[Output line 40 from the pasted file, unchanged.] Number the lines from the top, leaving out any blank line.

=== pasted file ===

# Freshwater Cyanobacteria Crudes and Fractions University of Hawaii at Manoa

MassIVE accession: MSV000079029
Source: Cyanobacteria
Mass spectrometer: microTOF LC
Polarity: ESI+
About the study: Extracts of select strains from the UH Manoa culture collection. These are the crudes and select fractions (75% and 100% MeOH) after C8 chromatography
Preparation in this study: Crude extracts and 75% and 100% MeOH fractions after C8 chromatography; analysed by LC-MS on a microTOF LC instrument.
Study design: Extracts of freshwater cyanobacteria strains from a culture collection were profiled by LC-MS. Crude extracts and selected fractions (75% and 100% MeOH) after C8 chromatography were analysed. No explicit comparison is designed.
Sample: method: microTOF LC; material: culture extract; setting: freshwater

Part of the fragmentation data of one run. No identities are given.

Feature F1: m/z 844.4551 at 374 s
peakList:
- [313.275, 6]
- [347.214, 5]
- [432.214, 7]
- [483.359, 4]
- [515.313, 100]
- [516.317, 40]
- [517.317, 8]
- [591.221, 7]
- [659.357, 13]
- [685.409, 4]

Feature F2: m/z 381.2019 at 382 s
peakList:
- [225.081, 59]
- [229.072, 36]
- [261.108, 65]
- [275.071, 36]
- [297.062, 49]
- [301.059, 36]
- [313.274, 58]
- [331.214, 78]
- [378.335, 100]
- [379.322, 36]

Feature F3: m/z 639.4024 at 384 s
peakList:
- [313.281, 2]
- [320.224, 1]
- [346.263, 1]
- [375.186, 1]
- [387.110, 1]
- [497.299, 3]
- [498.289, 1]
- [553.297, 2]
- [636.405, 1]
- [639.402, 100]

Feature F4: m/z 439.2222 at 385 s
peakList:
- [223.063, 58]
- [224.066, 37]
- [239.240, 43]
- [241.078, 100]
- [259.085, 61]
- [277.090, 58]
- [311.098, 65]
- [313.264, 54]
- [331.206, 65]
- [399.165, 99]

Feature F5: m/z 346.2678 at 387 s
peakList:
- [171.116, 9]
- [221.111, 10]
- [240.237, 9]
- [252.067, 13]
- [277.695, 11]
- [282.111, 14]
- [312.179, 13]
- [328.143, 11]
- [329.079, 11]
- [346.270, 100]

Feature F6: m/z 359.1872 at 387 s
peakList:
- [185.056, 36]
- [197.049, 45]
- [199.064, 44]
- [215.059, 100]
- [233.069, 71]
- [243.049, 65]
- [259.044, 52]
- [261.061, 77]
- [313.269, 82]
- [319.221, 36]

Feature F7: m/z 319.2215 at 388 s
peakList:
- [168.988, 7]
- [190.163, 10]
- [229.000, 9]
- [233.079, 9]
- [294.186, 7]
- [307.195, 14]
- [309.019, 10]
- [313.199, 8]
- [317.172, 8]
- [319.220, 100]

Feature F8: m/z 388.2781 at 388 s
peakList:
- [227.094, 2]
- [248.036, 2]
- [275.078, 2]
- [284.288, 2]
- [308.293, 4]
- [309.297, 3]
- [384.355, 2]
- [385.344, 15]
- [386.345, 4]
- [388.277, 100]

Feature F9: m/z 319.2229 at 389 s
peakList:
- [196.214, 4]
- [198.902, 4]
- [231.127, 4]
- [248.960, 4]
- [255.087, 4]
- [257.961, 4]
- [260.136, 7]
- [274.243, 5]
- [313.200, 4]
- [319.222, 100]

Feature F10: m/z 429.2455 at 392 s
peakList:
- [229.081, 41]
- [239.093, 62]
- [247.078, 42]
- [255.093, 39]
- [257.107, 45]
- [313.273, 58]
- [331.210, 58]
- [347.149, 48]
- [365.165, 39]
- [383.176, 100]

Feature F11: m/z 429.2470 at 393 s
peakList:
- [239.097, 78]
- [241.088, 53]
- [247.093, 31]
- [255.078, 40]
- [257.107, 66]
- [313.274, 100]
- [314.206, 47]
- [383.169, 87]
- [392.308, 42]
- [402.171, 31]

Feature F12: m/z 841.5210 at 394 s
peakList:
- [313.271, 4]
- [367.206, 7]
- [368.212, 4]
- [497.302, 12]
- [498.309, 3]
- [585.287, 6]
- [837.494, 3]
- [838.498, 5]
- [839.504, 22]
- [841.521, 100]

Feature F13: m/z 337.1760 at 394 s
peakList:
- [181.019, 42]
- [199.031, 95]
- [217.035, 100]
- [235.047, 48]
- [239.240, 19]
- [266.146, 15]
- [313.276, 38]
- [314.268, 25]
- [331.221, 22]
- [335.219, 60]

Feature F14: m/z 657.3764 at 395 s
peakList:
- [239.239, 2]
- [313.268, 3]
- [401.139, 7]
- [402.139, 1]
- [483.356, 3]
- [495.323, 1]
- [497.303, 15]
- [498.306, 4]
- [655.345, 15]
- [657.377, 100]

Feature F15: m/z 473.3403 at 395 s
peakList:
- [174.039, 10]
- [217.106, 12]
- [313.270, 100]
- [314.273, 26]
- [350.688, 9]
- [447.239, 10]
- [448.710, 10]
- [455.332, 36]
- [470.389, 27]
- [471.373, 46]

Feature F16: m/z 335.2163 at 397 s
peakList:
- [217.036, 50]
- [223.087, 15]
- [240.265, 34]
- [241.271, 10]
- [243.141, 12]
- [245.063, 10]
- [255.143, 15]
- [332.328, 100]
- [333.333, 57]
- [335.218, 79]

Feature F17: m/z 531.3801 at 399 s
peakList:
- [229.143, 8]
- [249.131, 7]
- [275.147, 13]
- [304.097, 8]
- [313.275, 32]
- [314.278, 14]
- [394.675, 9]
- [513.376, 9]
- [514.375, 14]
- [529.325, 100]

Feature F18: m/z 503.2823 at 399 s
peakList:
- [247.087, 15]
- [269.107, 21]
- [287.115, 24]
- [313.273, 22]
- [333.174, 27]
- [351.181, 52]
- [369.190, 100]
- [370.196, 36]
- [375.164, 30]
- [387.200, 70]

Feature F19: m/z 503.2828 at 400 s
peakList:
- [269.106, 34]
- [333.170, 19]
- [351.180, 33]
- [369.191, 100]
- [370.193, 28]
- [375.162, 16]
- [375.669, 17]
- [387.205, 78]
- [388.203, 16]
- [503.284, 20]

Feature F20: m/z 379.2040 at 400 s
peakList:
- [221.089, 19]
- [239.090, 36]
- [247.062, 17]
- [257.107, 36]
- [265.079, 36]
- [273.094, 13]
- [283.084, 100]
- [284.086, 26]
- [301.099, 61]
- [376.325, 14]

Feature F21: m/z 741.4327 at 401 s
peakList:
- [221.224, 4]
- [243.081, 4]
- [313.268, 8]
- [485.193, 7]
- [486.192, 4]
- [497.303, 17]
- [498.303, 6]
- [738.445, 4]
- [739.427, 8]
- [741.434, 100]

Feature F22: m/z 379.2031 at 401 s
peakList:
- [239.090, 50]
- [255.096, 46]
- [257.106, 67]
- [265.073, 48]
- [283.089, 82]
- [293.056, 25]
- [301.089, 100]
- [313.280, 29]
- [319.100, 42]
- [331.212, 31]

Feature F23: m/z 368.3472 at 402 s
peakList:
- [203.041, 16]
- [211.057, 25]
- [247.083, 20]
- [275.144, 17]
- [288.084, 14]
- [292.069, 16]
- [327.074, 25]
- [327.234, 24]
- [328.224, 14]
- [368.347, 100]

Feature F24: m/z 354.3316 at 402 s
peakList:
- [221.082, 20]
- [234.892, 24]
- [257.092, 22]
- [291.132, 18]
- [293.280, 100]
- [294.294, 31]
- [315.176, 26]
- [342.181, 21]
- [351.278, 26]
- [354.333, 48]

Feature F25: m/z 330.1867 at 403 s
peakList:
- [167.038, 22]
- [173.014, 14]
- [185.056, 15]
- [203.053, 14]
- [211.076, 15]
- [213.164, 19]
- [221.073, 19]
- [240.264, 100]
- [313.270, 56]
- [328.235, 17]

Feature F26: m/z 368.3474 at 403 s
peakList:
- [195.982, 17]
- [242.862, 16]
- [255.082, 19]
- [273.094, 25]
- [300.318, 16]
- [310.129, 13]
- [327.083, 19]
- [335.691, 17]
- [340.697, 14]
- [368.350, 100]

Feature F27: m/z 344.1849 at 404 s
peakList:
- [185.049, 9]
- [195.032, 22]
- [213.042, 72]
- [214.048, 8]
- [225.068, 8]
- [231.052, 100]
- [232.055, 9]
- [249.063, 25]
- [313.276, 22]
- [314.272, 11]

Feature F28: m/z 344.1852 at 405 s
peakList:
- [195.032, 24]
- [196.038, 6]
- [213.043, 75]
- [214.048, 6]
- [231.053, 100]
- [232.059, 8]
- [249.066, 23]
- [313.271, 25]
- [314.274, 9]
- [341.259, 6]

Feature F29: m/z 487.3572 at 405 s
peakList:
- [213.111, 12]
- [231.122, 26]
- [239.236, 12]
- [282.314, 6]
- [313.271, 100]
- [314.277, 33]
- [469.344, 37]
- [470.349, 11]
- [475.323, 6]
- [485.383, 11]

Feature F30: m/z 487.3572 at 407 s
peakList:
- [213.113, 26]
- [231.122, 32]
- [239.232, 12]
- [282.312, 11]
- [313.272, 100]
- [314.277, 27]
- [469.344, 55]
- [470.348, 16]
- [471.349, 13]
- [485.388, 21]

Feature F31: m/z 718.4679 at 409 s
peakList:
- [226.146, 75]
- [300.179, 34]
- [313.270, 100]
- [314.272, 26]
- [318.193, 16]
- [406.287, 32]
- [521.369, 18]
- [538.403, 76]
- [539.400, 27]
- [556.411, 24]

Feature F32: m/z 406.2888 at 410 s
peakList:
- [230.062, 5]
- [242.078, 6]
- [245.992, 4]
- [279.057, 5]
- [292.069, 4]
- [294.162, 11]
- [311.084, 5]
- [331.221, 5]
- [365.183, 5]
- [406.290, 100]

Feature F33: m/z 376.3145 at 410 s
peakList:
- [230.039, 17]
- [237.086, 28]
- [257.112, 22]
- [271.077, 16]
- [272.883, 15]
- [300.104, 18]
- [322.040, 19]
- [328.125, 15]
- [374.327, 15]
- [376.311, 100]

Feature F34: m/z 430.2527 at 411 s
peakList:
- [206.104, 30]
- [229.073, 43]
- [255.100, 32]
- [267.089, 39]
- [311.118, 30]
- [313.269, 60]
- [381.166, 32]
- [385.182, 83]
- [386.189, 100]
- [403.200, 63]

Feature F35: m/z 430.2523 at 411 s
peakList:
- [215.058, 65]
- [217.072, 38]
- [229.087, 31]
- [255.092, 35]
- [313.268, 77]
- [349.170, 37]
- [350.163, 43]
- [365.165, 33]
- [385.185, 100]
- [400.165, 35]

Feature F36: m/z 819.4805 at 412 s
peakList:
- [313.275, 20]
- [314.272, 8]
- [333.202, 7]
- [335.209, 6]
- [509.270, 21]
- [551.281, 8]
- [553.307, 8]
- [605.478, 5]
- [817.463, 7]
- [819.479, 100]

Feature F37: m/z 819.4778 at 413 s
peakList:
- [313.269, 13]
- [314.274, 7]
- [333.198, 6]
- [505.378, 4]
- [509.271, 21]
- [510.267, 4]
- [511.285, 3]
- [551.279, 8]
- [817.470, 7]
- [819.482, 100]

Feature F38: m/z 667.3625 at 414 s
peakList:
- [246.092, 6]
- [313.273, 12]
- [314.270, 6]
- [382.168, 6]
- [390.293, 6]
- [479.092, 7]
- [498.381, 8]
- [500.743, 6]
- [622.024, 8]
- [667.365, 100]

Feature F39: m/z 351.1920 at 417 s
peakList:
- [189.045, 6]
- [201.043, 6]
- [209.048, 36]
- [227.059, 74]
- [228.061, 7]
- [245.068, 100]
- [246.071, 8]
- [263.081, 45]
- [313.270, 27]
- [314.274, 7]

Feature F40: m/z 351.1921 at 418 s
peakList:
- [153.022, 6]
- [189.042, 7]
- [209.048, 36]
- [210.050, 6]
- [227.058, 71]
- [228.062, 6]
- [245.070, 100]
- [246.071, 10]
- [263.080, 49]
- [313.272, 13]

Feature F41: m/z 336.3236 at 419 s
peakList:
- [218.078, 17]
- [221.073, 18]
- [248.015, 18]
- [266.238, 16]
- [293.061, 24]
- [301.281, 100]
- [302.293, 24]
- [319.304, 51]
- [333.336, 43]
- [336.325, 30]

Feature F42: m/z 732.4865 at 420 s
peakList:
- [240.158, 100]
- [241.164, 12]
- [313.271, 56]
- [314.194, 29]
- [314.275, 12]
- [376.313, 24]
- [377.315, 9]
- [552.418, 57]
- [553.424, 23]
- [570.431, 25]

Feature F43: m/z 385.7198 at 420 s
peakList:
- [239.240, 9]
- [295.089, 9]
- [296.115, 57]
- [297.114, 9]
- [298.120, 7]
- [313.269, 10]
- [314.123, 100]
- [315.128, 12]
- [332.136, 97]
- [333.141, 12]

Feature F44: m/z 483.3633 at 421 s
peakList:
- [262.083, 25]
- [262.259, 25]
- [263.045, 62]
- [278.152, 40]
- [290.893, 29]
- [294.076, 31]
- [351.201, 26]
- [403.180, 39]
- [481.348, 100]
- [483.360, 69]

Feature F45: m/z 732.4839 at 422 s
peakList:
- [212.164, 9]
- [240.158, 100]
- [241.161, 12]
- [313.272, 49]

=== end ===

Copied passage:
- [375.186, 1]